Filing In Patten Case Deepens Mystery About His Cooperation With The Feds

on August 31, 2018 in Washington, DC.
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A mystery filing in the case of W. Sam Patten, the D.C. lobbyist who pleaded guilty to acting as an unregistered foreign agent in August, adds a curious wrinkle to what has generally been regarded as a relatively minor case.

On New Year’s Eve, prosecutors moved to keep a routine status update in Patten’s case entirely under wraps. The joint status reports filed after plea agreements but before sentencing have typically included a broad reference to the defendant’s ongoing cooperation.

The fact that Patten’s status report is entirely under seal could suggest that Patten, who has been seen as a more marginal figure in the foreign lobbying world, may in fact have more value to prosecutors, including special counsel Robert Mueller, than previously realized — or that a problem has developed with his cooperation.

In pleading guilty, Patten admitted that he helped a Ukrainian oligarch attend the Trump inauguration by illegally using a straw donor to purchase a $50,000 ticket to the event. The plea agreement required Patten to cooperate with the D.C. U.S. attorney’s office, Mueller’s office, and other law enforcement agencies.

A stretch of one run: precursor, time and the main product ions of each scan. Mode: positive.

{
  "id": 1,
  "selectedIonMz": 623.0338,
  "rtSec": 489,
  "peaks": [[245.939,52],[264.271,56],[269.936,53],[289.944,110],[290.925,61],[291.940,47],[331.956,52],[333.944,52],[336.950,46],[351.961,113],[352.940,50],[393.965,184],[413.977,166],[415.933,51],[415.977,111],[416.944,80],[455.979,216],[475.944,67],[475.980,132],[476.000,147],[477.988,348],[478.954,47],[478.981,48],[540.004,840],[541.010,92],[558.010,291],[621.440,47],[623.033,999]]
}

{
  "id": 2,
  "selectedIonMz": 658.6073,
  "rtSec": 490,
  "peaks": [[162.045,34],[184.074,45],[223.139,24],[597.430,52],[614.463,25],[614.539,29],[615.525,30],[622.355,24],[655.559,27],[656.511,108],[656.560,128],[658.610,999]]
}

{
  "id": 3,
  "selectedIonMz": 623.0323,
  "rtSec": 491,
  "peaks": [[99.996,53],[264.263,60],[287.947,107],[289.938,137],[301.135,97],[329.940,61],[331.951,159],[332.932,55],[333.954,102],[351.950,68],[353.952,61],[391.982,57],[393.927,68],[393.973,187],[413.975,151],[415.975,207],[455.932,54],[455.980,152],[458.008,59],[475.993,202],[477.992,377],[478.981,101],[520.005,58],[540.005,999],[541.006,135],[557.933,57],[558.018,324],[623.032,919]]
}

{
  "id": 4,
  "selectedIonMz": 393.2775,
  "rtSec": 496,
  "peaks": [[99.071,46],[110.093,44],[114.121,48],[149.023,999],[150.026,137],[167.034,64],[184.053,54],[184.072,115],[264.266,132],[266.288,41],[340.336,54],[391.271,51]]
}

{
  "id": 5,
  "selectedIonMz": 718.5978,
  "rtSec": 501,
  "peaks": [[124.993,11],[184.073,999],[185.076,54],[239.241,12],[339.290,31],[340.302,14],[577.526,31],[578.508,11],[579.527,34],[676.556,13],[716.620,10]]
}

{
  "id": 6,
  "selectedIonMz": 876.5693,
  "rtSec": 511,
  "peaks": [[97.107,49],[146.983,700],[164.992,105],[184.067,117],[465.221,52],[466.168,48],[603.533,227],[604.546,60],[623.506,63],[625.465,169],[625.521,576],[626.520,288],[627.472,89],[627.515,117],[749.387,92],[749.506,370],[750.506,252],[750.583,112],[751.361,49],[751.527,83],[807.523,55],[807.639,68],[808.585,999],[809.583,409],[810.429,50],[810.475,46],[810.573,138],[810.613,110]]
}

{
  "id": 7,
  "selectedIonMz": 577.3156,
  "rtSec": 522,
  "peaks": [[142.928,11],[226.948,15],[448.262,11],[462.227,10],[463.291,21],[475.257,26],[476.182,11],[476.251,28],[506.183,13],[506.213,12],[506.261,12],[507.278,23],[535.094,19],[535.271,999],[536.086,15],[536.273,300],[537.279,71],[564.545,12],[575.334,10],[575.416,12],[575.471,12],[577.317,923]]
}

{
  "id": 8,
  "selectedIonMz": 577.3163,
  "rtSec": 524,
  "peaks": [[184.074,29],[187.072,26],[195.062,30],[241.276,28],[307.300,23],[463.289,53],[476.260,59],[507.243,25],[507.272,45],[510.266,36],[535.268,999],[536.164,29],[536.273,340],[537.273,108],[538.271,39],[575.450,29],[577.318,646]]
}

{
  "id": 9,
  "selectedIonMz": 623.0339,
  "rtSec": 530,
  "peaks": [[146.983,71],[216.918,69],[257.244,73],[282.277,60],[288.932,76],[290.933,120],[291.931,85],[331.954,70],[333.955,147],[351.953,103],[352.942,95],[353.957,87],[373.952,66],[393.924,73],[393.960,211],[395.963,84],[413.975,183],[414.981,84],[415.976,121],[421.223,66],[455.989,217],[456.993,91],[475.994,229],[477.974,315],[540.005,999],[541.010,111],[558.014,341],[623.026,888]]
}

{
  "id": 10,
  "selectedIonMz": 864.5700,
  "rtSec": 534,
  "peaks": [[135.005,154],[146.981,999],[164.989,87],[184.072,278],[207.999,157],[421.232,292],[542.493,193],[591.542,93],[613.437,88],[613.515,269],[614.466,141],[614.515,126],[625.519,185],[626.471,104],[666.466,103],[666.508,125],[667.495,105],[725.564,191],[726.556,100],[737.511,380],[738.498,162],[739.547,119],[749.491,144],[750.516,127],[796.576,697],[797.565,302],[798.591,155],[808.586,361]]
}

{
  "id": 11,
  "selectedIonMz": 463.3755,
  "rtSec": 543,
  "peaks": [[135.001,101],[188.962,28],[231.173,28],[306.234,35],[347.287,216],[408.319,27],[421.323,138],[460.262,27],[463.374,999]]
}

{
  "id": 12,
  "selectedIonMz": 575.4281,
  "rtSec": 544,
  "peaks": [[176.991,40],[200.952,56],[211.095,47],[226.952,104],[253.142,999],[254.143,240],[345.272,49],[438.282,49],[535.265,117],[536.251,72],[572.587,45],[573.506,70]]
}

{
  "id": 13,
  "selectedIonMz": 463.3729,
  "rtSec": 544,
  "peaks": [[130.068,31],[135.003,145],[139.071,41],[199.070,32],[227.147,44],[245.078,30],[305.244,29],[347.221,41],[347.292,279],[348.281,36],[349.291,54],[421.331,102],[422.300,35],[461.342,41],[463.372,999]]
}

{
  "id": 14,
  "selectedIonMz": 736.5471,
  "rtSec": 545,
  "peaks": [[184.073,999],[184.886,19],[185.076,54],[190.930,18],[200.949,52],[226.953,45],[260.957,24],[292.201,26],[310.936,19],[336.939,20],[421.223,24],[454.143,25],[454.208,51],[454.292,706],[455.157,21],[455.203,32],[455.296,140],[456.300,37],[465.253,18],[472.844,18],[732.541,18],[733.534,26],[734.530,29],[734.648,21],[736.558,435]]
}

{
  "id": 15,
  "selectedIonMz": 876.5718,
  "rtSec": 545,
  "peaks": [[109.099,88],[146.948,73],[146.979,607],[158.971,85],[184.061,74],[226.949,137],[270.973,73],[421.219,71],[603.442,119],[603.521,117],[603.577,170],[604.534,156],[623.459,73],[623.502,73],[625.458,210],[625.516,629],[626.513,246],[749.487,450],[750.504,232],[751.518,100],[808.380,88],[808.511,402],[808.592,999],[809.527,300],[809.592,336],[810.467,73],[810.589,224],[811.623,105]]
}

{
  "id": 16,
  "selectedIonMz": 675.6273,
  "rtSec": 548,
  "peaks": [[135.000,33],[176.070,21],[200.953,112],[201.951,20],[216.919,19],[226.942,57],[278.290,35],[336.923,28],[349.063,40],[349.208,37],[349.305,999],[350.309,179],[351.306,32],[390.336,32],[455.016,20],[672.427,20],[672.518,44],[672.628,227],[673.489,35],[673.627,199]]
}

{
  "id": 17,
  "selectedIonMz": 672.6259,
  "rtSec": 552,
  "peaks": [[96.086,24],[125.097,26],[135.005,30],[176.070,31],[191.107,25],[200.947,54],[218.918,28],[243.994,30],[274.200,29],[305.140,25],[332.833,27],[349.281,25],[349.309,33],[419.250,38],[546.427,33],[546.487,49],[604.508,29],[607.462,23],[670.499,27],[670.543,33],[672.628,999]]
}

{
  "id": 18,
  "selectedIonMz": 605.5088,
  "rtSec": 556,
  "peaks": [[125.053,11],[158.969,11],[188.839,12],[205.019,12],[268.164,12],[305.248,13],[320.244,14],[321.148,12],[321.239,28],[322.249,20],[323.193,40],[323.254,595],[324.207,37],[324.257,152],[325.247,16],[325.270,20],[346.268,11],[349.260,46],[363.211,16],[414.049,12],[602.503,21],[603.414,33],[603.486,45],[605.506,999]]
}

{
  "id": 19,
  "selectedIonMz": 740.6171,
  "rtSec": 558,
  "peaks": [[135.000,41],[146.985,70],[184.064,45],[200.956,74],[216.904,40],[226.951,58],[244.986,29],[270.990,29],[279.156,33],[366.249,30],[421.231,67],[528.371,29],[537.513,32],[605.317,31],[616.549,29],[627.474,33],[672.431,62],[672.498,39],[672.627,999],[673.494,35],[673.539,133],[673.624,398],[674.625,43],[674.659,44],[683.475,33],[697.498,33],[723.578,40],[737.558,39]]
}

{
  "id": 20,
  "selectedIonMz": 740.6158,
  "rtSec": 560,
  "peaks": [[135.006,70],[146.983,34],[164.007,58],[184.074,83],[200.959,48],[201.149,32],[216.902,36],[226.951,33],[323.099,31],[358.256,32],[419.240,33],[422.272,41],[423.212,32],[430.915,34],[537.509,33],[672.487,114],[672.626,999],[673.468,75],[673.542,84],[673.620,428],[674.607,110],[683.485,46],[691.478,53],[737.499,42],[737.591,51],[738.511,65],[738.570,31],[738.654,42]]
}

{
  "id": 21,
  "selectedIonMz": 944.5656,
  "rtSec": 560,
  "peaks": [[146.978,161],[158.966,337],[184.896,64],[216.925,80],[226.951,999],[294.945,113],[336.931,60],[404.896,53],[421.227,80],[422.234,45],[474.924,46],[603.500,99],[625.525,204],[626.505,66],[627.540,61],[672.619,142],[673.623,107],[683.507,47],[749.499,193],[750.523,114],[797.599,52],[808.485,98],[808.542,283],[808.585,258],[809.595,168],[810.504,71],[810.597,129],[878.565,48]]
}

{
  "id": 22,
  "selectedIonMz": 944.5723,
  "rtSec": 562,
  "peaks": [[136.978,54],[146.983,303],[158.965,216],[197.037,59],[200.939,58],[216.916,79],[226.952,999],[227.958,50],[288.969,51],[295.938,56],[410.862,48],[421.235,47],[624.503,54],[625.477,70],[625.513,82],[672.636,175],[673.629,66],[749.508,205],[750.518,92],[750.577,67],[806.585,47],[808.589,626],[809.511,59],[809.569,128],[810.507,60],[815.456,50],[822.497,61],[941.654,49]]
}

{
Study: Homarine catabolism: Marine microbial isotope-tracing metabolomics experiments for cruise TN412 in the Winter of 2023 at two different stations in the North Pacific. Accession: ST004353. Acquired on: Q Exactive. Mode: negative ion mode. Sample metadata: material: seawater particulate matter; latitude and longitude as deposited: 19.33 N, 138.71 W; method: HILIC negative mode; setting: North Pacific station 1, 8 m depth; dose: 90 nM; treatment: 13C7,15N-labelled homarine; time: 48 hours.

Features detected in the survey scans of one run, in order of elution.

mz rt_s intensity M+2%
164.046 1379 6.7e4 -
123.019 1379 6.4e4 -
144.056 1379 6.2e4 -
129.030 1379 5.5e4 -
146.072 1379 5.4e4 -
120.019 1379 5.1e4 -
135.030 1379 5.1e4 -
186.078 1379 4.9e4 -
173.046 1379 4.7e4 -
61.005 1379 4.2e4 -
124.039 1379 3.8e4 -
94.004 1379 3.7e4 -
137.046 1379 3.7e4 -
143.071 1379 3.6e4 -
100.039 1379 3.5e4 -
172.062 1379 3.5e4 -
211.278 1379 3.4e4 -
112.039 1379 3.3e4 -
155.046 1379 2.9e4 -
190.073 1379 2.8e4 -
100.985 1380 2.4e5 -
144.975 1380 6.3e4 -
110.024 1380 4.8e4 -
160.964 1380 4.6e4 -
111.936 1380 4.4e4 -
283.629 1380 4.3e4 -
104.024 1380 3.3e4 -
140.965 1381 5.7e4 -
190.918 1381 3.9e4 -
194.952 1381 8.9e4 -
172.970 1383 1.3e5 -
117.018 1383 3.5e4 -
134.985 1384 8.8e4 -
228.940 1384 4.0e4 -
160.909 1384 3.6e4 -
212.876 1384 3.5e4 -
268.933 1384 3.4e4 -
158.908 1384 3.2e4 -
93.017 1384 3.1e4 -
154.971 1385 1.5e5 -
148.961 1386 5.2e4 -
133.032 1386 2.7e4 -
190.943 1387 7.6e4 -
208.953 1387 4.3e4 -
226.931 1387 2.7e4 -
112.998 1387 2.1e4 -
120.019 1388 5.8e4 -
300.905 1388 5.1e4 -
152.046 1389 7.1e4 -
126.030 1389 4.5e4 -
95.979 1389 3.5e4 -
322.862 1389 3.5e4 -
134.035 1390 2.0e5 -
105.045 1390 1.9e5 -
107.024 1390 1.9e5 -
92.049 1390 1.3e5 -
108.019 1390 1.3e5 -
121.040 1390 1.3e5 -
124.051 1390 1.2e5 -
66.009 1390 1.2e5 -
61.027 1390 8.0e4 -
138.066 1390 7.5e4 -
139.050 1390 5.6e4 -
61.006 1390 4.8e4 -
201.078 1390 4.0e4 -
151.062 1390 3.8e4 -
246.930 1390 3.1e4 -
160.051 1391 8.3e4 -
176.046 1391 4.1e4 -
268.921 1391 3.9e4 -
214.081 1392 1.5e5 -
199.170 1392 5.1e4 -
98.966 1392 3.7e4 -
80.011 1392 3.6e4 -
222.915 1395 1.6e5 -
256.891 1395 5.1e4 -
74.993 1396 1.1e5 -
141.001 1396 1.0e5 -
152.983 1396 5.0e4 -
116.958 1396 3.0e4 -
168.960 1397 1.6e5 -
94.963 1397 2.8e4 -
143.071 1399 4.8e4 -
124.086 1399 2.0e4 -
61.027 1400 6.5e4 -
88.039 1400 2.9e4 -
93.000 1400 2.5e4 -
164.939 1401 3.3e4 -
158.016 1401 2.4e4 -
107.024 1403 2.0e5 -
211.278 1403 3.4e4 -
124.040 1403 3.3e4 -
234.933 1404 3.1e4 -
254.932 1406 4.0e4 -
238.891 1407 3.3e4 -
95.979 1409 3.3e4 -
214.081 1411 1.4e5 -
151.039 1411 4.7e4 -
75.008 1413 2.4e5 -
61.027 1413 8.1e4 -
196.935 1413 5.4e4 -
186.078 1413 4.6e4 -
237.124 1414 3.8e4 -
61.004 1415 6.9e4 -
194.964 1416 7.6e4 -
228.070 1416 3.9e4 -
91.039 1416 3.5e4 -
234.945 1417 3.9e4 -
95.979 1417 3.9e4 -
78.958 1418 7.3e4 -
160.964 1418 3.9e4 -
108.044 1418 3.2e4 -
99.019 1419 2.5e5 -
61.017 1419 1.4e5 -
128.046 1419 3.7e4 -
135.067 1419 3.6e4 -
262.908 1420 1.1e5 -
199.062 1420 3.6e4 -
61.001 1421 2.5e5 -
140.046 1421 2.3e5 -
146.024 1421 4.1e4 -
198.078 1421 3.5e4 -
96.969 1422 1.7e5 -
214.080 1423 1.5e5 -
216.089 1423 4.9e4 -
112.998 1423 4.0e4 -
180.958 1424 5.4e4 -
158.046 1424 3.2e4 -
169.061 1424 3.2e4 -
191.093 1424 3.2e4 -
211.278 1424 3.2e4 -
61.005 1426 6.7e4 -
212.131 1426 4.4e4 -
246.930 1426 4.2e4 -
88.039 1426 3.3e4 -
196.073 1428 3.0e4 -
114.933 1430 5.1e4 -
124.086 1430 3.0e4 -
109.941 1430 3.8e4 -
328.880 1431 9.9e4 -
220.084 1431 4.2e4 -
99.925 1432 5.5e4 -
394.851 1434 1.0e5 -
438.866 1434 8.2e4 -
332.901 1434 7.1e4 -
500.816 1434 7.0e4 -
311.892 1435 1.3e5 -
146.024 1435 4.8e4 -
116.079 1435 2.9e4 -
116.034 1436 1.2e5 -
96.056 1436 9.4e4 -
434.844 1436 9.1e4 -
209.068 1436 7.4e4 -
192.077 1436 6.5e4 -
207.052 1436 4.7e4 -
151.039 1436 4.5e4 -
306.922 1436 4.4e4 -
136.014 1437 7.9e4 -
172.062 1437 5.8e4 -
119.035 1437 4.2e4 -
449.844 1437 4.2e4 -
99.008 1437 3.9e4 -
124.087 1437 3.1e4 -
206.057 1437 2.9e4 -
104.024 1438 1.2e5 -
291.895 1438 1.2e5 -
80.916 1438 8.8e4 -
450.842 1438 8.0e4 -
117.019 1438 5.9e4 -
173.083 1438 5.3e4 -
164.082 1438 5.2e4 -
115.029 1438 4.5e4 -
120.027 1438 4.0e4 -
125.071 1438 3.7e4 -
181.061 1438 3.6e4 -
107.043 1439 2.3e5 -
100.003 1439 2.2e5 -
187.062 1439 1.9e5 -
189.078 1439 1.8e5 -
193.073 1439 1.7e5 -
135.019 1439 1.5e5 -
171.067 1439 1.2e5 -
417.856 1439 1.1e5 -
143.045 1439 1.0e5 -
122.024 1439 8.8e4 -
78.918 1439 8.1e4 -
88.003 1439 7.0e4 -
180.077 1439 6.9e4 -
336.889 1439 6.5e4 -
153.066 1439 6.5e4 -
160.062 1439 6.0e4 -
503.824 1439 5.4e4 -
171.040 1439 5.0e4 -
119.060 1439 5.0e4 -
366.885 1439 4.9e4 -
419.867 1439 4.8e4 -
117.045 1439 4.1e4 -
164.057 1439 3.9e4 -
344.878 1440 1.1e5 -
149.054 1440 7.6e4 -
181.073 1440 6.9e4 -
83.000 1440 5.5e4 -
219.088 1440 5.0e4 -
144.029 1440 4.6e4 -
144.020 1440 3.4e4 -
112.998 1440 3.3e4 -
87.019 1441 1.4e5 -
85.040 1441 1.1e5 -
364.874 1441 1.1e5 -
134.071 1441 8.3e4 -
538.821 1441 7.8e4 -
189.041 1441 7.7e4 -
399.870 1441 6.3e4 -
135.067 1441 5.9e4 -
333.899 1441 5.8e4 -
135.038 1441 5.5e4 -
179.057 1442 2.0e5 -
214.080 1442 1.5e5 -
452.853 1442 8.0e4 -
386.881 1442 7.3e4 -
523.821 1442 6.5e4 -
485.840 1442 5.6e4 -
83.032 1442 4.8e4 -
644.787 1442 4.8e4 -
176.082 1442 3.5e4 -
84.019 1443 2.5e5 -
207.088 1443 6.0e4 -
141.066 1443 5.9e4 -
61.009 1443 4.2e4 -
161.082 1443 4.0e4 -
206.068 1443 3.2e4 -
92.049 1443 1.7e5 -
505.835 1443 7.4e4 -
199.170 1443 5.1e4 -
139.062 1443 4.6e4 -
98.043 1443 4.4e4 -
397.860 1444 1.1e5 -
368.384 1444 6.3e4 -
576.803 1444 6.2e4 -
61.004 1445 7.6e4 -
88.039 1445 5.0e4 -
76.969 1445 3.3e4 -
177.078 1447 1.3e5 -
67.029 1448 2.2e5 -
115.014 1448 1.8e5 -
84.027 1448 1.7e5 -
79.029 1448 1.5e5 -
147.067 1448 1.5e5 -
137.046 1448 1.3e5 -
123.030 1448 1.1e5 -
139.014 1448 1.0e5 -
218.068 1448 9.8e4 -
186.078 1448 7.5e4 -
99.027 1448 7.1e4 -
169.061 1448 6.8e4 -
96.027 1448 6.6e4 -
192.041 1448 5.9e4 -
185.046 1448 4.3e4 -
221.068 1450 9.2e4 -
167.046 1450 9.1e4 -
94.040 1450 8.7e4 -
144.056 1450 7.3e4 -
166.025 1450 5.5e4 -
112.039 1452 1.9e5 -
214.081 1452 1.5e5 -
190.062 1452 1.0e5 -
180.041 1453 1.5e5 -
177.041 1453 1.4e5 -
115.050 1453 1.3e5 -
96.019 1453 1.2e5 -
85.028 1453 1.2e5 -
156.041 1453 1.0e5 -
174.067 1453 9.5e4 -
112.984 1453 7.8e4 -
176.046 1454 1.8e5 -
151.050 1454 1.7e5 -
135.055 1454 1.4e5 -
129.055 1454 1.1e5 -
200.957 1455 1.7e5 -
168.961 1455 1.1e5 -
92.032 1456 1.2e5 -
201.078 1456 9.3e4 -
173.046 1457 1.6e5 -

Patten’s Ukrainian client — Serhiy Lovochkin — was the same politico who prosecutors said was Paul Manafort’s main paymaster during his time in Ukraine. Patten worked with alleged Russian spy Konstantin Kilimnik as well, who was charged with witness tampering in the separate Manafort case in June.

Prosecutors from the Mueller investigation attended Patten’s August plea hearing, signaling interest in the case.

D.C. federal prosecutors charged Patten with one count of lying to Congress and another count of failing to register as a foreign agent, after receiving a tip from the Senate Intelligence Committee. Patten’s case comes as investigations into the Trump inauguration heat up, amid allegations of pay-for-play that have swarmed the $107 million event.

Patten does not yet have a sentencing date. Prosecutors typically wait until they believe a cooperator has expended their usefulness before setting a sentencing date.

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